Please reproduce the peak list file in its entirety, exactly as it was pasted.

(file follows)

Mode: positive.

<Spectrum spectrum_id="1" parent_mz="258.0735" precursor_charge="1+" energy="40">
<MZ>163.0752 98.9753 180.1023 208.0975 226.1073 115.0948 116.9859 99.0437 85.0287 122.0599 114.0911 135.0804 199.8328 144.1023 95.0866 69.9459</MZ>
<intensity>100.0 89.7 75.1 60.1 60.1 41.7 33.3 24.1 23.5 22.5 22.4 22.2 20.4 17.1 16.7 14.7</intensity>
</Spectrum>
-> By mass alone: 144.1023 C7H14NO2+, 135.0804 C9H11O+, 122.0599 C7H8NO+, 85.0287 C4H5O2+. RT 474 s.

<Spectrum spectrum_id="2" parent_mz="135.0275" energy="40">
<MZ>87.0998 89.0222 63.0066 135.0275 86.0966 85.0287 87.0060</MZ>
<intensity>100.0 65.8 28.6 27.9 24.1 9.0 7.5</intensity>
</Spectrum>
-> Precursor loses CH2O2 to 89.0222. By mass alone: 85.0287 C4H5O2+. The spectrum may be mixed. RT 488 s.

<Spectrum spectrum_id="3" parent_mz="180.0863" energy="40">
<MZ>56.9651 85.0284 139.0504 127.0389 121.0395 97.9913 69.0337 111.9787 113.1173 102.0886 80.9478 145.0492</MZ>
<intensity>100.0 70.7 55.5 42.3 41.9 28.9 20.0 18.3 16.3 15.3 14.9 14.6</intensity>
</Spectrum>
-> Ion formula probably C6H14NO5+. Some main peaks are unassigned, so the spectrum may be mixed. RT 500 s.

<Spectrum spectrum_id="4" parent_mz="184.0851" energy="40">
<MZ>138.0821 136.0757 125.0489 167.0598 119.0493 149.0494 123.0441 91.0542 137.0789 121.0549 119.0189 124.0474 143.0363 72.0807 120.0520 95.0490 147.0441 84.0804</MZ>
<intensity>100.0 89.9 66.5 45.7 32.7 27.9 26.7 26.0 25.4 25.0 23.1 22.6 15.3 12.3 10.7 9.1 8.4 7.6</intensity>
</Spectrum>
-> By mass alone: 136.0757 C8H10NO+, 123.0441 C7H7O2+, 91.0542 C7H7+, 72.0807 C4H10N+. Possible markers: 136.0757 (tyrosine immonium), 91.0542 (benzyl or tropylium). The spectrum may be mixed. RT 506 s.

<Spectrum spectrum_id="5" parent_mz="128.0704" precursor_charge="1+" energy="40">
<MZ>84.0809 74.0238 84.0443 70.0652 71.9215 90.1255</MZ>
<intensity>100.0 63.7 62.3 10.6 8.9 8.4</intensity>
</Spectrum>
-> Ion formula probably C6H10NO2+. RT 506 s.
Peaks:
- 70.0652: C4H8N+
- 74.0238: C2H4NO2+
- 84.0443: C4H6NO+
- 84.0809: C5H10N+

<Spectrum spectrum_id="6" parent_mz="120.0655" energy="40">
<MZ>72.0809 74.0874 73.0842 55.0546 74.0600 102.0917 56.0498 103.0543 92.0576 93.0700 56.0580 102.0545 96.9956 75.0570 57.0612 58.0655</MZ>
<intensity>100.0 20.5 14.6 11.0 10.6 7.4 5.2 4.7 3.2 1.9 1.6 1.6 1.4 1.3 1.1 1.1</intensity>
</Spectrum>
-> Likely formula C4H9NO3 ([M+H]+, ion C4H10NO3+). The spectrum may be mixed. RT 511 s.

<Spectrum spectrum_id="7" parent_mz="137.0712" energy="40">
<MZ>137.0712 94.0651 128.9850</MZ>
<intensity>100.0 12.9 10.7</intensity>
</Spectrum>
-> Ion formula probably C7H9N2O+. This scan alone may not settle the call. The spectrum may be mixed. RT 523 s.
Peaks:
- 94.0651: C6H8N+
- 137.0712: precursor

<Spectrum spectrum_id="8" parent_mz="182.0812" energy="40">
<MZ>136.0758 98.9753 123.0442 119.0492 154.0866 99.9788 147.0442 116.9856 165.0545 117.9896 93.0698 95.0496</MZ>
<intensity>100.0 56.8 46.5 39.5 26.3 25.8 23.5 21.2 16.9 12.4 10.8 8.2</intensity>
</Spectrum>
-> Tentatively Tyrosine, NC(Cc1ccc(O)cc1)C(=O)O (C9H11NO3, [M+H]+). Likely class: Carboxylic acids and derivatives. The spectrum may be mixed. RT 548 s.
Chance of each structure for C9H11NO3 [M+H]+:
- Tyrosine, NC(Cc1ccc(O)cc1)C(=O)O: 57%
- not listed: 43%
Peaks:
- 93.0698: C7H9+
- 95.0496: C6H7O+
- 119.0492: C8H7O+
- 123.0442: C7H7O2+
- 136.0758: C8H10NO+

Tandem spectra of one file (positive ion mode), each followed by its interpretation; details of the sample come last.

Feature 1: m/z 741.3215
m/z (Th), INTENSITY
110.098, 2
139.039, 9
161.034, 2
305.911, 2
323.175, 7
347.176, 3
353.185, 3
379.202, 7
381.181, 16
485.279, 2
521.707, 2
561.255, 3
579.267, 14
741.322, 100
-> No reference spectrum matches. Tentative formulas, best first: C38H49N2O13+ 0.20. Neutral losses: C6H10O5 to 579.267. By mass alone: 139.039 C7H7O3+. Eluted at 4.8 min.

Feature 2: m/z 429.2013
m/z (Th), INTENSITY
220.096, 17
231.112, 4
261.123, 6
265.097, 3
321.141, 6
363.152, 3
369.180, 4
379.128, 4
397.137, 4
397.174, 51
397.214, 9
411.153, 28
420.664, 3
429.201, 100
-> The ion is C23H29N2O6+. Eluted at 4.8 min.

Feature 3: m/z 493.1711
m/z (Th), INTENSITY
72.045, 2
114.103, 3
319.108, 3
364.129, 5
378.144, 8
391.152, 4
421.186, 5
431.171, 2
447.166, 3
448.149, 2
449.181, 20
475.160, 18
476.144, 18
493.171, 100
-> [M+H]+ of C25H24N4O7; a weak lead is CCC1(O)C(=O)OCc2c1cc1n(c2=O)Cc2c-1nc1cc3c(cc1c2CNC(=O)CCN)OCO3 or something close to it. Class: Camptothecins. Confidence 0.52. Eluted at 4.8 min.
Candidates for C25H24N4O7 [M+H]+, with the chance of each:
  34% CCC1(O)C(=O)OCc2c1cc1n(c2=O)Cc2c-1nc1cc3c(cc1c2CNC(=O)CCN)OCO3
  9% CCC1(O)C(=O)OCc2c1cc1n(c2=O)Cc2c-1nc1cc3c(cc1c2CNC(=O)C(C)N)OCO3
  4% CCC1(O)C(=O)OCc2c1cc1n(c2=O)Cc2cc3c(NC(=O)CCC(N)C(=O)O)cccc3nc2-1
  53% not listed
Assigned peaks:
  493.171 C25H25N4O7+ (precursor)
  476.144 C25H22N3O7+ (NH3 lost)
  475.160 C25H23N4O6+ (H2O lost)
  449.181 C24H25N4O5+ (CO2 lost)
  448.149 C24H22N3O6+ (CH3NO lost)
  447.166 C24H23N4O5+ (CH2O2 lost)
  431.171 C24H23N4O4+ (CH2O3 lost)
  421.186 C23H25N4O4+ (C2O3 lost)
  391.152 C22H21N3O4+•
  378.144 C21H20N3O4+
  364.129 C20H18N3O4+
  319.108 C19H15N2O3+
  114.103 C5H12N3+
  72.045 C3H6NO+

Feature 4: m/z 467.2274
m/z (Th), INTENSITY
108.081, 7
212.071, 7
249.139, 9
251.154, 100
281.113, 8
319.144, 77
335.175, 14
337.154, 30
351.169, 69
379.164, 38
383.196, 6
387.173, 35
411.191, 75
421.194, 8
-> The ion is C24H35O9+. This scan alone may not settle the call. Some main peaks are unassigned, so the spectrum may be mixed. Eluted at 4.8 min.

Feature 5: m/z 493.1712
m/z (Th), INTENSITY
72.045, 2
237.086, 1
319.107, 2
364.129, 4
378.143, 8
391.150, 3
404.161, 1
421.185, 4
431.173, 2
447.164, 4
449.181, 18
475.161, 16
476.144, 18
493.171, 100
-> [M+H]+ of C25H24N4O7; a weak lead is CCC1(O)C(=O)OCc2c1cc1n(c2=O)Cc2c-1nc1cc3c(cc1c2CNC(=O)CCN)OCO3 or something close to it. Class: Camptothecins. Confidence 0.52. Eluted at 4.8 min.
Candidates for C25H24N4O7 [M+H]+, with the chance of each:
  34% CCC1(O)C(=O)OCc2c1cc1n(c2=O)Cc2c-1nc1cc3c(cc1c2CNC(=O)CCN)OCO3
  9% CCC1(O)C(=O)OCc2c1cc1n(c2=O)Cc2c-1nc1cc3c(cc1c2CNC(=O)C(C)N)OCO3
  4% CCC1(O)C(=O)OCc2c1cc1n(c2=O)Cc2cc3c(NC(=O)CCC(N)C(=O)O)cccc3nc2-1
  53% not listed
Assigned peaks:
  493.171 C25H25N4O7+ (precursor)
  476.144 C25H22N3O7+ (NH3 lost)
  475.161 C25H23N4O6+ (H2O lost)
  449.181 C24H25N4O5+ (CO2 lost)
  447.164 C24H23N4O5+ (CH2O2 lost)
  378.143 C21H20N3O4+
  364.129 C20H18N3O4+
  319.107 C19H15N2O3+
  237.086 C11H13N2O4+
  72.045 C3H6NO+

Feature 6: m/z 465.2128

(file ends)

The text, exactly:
Mode: positive.

<Spectrum spectrum_id="1" parent_mz="258.0735" precursor_charge="1+" energy="40">
<MZ>163.0752 98.9753 180.1023 208.0975 226.1073 115.0948 116.9859 99.0437 85.0287 122.0599 114.0911 135.0804 199.8328 144.1023 95.0866 69.9459</MZ>
<intensity>100.0 89.7 75.1 60.1 60.1 41.7 33.3 24.1 23.5 22.5 22.4 22.2 20.4 17.1 16.7 14.7</intensity>
</Spectrum>
-> By mass alone: 144.1023 C7H14NO2+, 135.0804 C9H11O+, 122.0599 C7H8NO+, 85.0287 C4H5O2+. RT 474 s.

<Spectrum spectrum_id="2" parent_mz="135.0275" energy="40">
<MZ>87.0998 89.0222 63.0066 135.0275 86.0966 85.0287 87.0060</MZ>
<intensity>100.0 65.8 28.6 27.9 24.1 9.0 7.5</intensity>
</Spectrum>
-> Precursor loses CH2O2 to 89.0222. By mass alone: 85.0287 C4H5O2+. The spectrum may be mixed. RT 488 s.

<Spectrum spectrum_id="3" parent_mz="180.0863" energy="40">
<MZ>56.9651 85.0284 139.0504 127.0389 121.0395 97.9913 69.0337 111.9787 113.1173 102.0886 80.9478 145.0492</MZ>
<intensity>100.0 70.7 55.5 42.3 41.9 28.9 20.0 18.3 16.3 15.3 14.9 14.6</intensity>
</Spectrum>
-> Ion formula probably C6H14NO5+. Some main peaks are unassigned, so the spectrum may be mixed. RT 500 s.

<Spectrum spectrum_id="4" parent_mz="184.0851" energy="40">
<MZ>138.0821 136.0757 125.0489 167.0598 119.0493 149.0494 123.0441 91.0542 137.0789 121.0549 119.0189 124.0474 143.0363 72.0807 120.0520 95.0490 147.0441 84.0804</MZ>
<intensity>100.0 89.9 66.5 45.7 32.7 27.9 26.7 26.0 25.4 25.0 23.1 22.6 15.3 12.3 10.7 9.1 8.4 7.6</intensity>
</Spectrum>
-> By mass alone: 136.0757 C8H10NO+, 123.0441 C7H7O2+, 91.0542 C7H7+, 72.0807 C4H10N+. Possible markers: 136.0757 (tyrosine immonium), 91.0542 (benzyl or tropylium). The spectrum may be mixed. RT 506 s.

<Spectrum spectrum_id="5" parent_mz="128.0704" precursor_charge="1+" energy="40">
<MZ>84.0809 74.0238 84.0443 70.0652 71.9215 90.1255</MZ>
<intensity>100.0 63.7 62.3 10.6 8.9 8.4</intensity>
</Spectrum>
-> Ion formula probably C6H10NO2+. RT 506 s.
Peaks:
- 70.0652: C4H8N+
- 74.0238: C2H4NO2+
- 84.0443: C4H6NO+
- 84.0809: C5H10N+

<Spectrum spectrum_id="6" parent_mz="120.0655" energy="40">
<MZ>72.0809 74.0874 73.0842 55.0546 74.0600 102.0917 56.0498 103.0543 92.0576 93.0700 56.0580 102.0545 96.9956 75.0570 57.0612 58.0655</MZ>
<intensity>100.0 20.5 14.6 11.0 10.6 7.4 5.2 4.7 3.2 1.9 1.6 1.6 1.4 1.3 1.1 1.1</intensity>
</Spectrum>
-> Likely formula C4H9NO3 ([M+H]+, ion C4H10NO3+). The spectrum may be mixed. RT 511 s.

<Spectrum spectrum_id="7" parent_mz="137.0712" energy="40">
<MZ>137.0712 94.0651 128.9850</MZ>
<intensity>100.0 12.9 10.7</intensity>
</Spectrum>
-> Ion formula probably C7H9N2O+. This scan alone may not settle the call. The spectrum may be mixed. RT 523 s.
Peaks:
- 94.0651: C6H8N+
- 137.0712: precursor

<Spectrum spectrum_id="8" parent_mz="182.0812" energy="40">
<MZ>136.0758 98.9753 123.0442 119.0492 154.0866 99.9788 147.0442 116.9856 165.0545 117.9896 93.0698 95.0496</MZ>
<intensity>100.0 56.8 46.5 39.5 26.3 25.8 23.5 21.2 16.9 12.4 10.8 8.2</intensity>
</Spectrum>
-> Tentatively Tyrosine, NC(Cc1ccc(O)cc1)C(=O)O (C9H11NO3, [M+H]+). Likely class: Carboxylic acids and derivatives. The spectrum may be mixed. RT 548 s.
Chance of each structure for C9H11NO3 [M+H]+:
- Tyrosine, NC(Cc1ccc(O)cc1)C(=O)O: 57%
- not listed: 43%
Peaks:
- 93.0698: C7H9+
- 95.0496: C6H7O+
- 119.0492: C8H7O+
- 123.0442: C7H7O2+
- 136.0758: C8H10NO+

Tandem spectra of one file (positive ion mode), each followed by its interpretation; details of the sample come last.

Feature 1: m/z 741.3215
m/z (Th), INTENSITY
110.098, 2
139.039, 9
161.034, 2
305.911, 2
323.175, 7
347.176, 3
353.185, 3
379.202, 7
381.181, 16
485.279, 2
521.707, 2
561.255, 3
579.267, 14
741.322, 100
-> No reference spectrum matches. Tentative formulas, best first: C38H49N2O13+ 0.20. Neutral losses: C6H10O5 to 579.267. By mass alone: 139.039 C7H7O3+. Eluted at 4.8 min.

Feature 2: m/z 429.2013
m/z (Th), INTENSITY
220.096, 17
231.112, 4
261.123, 6
265.097, 3
321.141, 6
363.152, 3
369.180, 4
379.128, 4
397.137, 4
397.174, 51
397.214, 9
411.153, 28
420.664, 3
429.201, 100
-> The ion is C23H29N2O6+. Eluted at 4.8 min.

Feature 3: m/z 493.1711
m/z (Th), INTENSITY
72.045, 2
114.103, 3
319.108, 3
364.129, 5
378.144, 8
391.152, 4
421.186, 5
431.171, 2
447.166, 3
448.149, 2
449.181, 20
475.160, 18
476.144, 18
493.171, 100
-> [M+H]+ of C25H24N4O7; a weak lead is CCC1(O)C(=O)OCc2c1cc1n(c2=O)Cc2c-1nc1cc3c(cc1c2CNC(=O)CCN)OCO3 or something close to it. Class: Camptothecins. Confidence 0.52. Eluted at 4.8 min.
Candidates for C25H24N4O7 [M+H]+, with the chance of each:
  34% CCC1(O)C(=O)OCc2c1cc1n(c2=O)Cc2c-1nc1cc3c(cc1c2CNC(=O)CCN)OCO3
  9% CCC1(O)C(=O)OCc2c1cc1n(c2=O)Cc2c-1nc1cc3c(cc1c2CNC(=O)C(C)N)OCO3
  4% CCC1(O)C(=O)OCc2c1cc1n(c2=O)Cc2cc3c(NC(=O)CCC(N)C(=O)O)cccc3nc2-1
  53% not listed
Assigned peaks:
  493.171 C25H25N4O7+ (precursor)
  476.144 C25H22N3O7+ (NH3 lost)
  475.160 C25H23N4O6+ (H2O lost)
  449.181 C24H25N4O5+ (CO2 lost)
  448.149 C24H22N3O6+ (CH3NO lost)
  447.166 C24H23N4O5+ (CH2O2 lost)
  431.171 C24H23N4O4+ (CH2O3 lost)
  421.186 C23H25N4O4+ (C2O3 lost)
  391.152 C22H21N3O4+•
  378.144 C21H20N3O4+
  364.129 C20H18N3O4+
  319.108 C19H15N2O3+
  114.103 C5H12N3+
  72.045 C3H6NO+

Feature 4: m/z 467.2274
m/z (Th), INTENSITY
108.081, 7
212.071, 7
249.139, 9
251.154, 100
281.113, 8
319.144, 77
335.175, 14
337.154, 30
351.169, 69
379.164, 38
383.196, 6
387.173, 35
411.191, 75
421.194, 8
-> The ion is C24H35O9+. This scan alone may not settle the call. Some main peaks are unassigned, so the spectrum may be mixed. Eluted at 4.8 min.

Feature 5: m/z 493.1712
m/z (Th), INTENSITY
72.045, 2
237.086, 1
319.107, 2
364.129, 4
378.143, 8
391.150, 3
404.161, 1
421.185, 4
431.173, 2
447.164, 4
449.181, 18
475.161, 16
476.144, 18
493.171, 100
-> [M+H]+ of C25H24N4O7; a weak lead is CCC1(O)C(=O)OCc2c1cc1n(c2=O)Cc2c-1nc1cc3c(cc1c2CNC(=O)CCN)OCO3 or something close to it. Class: Camptothecins. Confidence 0.52. Eluted at 4.8 min.
Candidates for C25H24N4O7 [M+H]+, with the chance of each:
  34% CCC1(O)C(=O)OCc2c1cc1n(c2=O)Cc2c-1nc1cc3c(cc1c2CNC(=O)CCN)OCO3
  9% CCC1(O)C(=O)OCc2c1cc1n(c2=O)Cc2c-1nc1cc3c(cc1c2CNC(=O)C(C)N)OCO3
  4% CCC1(O)C(=O)OCc2c1cc1n(c2=O)Cc2cc3c(NC(=O)CCC(N)C(=O)O)cccc3nc2-1
  53% not listed
Assigned peaks:
  493.171 C25H25N4O7+ (precursor)
  476.144 C25H22N3O7+ (NH3 lost)
  475.161 C25H23N4O6+ (H2O lost)
  449.181 C24H25N4O5+ (CO2 lost)
  447.164 C24H23N4O5+ (CH2O2 lost)
  378.143 C21H20N3O4+
  364.129 C20H18N3O4+
  319.107 C19H15N2O3+
  237.086 C11H13N2O4+
  72.045 C3H6NO+

Feature 6: m/z 465.2128